Robo-advisers have not ‘vanquished’ wealth managers

Conventional wisdom hailed robo-advisers as a revolution about to transform wealth management, but robo-advisers have not “vanquished” traditional wealth managers, according to PGIM.

Taimur Hyat, PGIM chief operating officer, said this revolution fizzled as early movers in robo-advice lacked an expansive distribution network and found it virtually impossible to scale up to profitability.

“Instead, incumbent wealth management firms successfully integrated automated models into their own business,” Hyat said.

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The US$1.5 trillion ($2 trillion) investment management business released a report which investigated the impact cloud computing, artificial intelligence, machine learning and big data was having on healthcare, finance and logistics.

The report drew on the insights of 70 internal investment professionals as well as leading academics, technologists, industry analysts and venture investors.

When it came to broader investment services, Hyat said global investors should brace for regulatory backlash.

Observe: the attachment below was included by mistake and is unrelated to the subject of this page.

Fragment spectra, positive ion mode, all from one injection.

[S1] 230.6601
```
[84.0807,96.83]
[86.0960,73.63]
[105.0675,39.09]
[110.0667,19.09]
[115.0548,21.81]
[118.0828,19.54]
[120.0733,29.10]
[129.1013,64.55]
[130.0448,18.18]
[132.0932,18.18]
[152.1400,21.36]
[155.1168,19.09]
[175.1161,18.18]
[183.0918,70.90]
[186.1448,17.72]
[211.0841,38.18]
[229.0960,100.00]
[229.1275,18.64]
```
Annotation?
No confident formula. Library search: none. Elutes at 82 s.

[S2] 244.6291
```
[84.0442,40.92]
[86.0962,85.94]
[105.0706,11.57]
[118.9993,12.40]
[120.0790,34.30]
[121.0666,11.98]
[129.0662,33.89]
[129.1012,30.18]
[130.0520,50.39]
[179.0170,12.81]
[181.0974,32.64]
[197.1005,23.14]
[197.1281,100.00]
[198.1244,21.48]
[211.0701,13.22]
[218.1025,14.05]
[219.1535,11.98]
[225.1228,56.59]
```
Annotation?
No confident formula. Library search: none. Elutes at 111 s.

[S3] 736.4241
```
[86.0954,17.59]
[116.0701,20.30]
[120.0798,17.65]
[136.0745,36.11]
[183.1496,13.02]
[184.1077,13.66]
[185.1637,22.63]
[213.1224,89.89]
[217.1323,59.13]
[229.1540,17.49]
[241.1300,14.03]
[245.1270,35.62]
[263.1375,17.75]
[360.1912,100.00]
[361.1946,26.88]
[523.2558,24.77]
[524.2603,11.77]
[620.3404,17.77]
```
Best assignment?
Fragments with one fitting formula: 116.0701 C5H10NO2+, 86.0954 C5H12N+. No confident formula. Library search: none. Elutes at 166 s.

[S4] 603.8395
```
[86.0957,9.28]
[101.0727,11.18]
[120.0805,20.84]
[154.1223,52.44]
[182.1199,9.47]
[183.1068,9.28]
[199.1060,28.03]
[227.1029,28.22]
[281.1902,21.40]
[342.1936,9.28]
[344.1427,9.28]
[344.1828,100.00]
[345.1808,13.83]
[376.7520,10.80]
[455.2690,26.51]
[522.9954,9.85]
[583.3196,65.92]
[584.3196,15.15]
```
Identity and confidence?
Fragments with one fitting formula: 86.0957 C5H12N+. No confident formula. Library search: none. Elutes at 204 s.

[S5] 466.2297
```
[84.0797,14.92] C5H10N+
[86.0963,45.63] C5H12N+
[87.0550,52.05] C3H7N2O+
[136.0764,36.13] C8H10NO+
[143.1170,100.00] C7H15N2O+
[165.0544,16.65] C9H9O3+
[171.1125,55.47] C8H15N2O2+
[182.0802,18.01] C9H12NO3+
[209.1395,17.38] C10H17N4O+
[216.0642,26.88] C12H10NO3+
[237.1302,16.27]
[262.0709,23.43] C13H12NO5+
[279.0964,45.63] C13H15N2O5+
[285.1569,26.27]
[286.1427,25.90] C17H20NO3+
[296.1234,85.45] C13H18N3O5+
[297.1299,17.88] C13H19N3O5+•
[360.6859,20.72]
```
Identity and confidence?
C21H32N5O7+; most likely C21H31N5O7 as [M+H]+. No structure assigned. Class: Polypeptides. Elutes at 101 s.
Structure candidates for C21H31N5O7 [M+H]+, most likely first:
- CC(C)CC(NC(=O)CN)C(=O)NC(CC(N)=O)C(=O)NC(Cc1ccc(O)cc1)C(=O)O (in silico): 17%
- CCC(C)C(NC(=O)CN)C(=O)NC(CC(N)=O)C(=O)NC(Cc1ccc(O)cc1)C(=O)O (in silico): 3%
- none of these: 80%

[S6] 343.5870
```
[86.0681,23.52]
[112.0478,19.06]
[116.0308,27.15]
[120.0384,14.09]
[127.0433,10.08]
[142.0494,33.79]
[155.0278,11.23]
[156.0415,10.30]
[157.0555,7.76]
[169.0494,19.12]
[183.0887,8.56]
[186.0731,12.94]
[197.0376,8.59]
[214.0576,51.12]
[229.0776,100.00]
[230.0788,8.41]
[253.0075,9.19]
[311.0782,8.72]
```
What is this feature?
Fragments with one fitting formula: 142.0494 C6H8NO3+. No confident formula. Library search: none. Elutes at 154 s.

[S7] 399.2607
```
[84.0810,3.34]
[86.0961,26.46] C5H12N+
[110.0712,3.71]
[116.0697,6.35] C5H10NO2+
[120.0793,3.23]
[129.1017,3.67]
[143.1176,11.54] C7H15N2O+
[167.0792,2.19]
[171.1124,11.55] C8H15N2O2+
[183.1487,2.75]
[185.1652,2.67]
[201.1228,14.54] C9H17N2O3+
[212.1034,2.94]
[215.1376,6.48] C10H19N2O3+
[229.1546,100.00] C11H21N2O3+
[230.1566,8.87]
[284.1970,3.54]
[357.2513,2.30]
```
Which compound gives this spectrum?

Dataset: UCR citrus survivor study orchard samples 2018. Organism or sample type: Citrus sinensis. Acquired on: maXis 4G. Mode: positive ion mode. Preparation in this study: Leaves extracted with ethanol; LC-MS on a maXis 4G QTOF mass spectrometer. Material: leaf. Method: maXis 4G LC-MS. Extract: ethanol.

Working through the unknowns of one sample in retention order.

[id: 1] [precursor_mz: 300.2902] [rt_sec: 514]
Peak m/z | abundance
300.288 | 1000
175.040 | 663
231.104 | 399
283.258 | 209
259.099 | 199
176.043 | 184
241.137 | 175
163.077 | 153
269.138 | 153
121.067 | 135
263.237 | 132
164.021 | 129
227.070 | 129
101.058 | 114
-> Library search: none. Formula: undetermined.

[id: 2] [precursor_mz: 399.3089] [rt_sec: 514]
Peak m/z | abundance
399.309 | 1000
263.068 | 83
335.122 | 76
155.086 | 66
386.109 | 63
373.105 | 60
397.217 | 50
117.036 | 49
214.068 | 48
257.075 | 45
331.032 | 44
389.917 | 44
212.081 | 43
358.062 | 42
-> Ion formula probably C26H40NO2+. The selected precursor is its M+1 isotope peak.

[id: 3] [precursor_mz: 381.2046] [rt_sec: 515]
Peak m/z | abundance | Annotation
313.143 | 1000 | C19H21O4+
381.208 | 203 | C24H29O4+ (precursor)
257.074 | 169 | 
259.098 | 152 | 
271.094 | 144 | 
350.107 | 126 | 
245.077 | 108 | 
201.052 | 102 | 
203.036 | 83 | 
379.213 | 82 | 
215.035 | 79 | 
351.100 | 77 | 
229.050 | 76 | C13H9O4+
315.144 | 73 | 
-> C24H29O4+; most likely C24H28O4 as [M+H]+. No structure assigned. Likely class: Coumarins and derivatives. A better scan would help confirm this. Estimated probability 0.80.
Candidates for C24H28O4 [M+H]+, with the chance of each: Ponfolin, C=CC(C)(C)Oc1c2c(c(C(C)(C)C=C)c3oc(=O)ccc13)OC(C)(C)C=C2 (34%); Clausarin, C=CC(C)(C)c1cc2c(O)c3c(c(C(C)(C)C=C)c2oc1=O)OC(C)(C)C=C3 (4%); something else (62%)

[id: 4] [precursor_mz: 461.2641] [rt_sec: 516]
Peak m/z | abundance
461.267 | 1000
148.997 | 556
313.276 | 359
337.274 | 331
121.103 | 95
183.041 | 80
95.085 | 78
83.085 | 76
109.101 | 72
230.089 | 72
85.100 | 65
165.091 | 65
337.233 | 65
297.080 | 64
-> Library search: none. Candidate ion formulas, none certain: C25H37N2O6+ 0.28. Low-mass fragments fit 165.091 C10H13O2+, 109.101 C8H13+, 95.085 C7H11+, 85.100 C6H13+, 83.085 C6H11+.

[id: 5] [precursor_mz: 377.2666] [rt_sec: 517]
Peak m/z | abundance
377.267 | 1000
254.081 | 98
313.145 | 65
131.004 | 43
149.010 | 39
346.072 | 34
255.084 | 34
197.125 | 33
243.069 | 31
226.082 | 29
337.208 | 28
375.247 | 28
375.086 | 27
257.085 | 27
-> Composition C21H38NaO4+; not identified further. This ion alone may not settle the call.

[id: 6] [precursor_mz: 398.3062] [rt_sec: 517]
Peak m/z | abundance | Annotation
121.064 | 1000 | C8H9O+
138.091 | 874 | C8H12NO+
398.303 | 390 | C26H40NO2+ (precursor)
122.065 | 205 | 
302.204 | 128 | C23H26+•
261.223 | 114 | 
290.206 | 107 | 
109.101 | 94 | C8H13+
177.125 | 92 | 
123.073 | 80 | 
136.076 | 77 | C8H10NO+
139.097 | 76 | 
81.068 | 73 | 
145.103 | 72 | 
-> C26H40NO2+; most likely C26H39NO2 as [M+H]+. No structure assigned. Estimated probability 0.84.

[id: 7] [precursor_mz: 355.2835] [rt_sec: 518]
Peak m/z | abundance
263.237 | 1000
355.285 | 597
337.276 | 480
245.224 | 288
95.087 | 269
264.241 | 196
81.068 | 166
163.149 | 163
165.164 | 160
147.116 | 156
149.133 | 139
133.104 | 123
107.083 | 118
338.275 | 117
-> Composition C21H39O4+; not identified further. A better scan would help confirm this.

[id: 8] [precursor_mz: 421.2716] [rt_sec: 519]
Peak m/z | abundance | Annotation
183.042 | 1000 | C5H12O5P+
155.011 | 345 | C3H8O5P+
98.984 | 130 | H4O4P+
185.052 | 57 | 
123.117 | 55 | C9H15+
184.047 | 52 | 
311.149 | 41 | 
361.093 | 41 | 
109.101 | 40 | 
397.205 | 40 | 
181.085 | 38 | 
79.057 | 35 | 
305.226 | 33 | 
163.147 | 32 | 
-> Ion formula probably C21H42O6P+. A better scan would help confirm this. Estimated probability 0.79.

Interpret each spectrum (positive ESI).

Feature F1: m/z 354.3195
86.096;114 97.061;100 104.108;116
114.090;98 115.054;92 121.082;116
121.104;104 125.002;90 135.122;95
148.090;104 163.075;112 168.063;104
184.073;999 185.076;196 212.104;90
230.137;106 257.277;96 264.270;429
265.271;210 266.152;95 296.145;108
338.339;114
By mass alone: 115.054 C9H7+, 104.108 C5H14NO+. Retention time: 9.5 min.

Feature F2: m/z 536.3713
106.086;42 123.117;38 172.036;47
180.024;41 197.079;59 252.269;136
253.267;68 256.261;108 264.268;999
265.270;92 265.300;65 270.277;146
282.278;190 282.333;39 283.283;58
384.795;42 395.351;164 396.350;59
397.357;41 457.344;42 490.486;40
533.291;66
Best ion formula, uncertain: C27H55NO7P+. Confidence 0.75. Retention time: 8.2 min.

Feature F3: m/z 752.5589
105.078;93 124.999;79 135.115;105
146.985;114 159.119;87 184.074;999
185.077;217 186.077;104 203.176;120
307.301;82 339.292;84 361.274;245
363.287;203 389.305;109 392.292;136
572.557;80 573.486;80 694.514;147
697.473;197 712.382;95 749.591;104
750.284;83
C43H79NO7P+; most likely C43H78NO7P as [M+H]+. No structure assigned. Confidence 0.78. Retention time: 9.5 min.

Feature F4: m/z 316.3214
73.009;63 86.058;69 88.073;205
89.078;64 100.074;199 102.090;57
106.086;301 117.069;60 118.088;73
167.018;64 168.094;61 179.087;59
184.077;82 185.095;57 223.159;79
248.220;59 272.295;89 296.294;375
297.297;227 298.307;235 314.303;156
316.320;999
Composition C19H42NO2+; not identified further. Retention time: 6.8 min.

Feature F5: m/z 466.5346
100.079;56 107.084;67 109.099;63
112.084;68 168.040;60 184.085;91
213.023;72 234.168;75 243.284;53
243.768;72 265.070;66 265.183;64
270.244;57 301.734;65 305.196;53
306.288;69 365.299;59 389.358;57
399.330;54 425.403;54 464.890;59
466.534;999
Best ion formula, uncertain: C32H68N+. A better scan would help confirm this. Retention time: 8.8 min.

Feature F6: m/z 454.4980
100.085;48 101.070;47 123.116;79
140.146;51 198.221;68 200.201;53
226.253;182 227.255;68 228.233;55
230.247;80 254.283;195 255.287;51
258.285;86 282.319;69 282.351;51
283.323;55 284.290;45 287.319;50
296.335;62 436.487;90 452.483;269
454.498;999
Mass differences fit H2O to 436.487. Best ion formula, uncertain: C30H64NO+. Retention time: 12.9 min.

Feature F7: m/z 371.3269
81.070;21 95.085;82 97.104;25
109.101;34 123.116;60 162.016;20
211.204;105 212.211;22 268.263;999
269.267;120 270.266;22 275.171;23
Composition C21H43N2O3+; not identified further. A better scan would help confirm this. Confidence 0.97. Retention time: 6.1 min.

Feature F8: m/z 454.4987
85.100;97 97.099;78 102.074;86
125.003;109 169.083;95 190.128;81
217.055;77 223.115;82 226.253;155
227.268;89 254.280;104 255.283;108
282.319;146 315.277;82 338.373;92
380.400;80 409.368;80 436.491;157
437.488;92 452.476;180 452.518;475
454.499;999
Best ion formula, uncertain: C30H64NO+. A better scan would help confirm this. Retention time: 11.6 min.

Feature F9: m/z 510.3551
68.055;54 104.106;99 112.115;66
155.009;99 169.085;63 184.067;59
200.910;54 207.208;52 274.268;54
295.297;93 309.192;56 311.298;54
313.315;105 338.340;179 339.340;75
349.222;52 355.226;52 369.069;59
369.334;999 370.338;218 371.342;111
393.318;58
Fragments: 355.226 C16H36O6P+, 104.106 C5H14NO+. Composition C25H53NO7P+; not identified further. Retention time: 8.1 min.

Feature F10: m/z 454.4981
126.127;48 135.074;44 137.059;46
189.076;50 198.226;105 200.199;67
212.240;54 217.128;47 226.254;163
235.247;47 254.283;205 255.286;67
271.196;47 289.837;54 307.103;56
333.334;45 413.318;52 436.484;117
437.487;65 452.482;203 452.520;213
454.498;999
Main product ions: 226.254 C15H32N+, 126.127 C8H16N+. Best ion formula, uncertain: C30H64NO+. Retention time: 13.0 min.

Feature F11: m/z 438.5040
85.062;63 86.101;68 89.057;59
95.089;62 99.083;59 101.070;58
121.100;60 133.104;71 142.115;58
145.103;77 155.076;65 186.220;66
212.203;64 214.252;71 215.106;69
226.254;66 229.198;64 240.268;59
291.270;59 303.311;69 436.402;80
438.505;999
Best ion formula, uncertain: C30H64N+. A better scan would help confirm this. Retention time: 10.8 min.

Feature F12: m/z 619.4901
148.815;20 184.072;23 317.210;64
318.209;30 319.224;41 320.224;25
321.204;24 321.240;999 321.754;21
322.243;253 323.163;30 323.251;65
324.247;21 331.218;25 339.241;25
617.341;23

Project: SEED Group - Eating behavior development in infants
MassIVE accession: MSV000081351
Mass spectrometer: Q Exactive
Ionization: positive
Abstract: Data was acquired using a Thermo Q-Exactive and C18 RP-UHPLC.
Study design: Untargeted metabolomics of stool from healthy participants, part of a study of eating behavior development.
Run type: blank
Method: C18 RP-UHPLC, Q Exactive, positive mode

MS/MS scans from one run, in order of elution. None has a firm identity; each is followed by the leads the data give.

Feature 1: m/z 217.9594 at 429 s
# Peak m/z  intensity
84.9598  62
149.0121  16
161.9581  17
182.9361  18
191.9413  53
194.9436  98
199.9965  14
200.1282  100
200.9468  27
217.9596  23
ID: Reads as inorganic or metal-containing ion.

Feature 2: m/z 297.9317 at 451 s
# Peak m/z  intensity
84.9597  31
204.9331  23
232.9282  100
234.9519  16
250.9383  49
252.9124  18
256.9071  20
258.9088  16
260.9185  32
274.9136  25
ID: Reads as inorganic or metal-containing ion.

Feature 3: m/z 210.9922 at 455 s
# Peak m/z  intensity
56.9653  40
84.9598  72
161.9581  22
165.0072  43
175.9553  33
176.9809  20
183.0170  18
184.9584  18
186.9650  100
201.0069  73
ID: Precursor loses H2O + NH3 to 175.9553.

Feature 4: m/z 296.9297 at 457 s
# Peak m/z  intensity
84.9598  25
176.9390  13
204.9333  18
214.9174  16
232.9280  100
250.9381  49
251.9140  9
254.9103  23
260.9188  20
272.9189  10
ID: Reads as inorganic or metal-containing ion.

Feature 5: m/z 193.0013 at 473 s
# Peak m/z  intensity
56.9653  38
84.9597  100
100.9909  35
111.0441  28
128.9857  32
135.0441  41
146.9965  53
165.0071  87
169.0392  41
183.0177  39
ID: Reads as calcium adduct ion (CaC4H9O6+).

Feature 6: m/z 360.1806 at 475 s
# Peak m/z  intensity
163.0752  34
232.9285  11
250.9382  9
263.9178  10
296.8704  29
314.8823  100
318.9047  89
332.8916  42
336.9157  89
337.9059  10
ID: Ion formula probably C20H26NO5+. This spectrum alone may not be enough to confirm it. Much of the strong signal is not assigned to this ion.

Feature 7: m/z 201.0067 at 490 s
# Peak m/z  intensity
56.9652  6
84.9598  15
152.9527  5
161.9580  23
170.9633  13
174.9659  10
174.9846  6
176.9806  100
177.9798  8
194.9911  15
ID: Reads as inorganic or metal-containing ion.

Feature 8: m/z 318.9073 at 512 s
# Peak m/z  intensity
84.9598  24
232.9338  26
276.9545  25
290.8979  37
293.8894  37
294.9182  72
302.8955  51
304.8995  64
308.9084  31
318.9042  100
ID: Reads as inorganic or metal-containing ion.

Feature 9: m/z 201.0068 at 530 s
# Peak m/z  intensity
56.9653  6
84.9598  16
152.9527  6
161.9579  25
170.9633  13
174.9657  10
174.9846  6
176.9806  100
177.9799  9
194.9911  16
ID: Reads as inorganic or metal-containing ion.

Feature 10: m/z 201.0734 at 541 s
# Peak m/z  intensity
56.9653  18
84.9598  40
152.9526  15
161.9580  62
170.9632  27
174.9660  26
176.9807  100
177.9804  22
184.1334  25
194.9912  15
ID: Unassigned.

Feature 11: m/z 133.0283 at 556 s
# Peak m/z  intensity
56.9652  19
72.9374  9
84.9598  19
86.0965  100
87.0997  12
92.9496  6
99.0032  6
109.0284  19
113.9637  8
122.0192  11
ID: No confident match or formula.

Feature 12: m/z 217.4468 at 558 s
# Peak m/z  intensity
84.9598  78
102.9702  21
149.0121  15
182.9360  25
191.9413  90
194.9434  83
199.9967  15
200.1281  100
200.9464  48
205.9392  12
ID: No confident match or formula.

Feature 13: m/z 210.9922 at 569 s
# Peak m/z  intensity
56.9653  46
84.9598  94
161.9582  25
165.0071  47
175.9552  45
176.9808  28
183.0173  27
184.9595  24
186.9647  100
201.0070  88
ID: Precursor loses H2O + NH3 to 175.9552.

“Regulatory and legal uncertainty is common across many aspects of innovative technologies including data privacy, ESG [environmental, social and governance] and anti-money laundering,” Hyat said.

“The regulatory environment around start-up banks and payment platforms remains unsettled.”

In the US and Europe, neobanks offered “great potential” but were no threat to big institutions.

“[They are] largely targeting unbanked and disengaged segments of the market rather than prime consumer and business lending clients that are the bread and butter of established consumer and commercial banks,” Hyat said.

Disruption in service sector is incoming

The report also found technological disruption in healthcare, finance and logistics would increase the dominance of market leaders.

Its main finding was that disruption in these industries, which had high infrastructure costs, sticky client bases and incoming regulation, would increase the dominance of market leaders who maintained high integration of technology.

According to the research, the services industry now represented three-quarters of the workforce in developed markets, two-thirds of global gross domestic product and more than one-third of the typical institutional portfolio.

With the COVID-19 pandemic accelerating the rate at which technology “radically reshaped winners and losers across the services sector”, Hyat said long-term investors needed to be forward looking.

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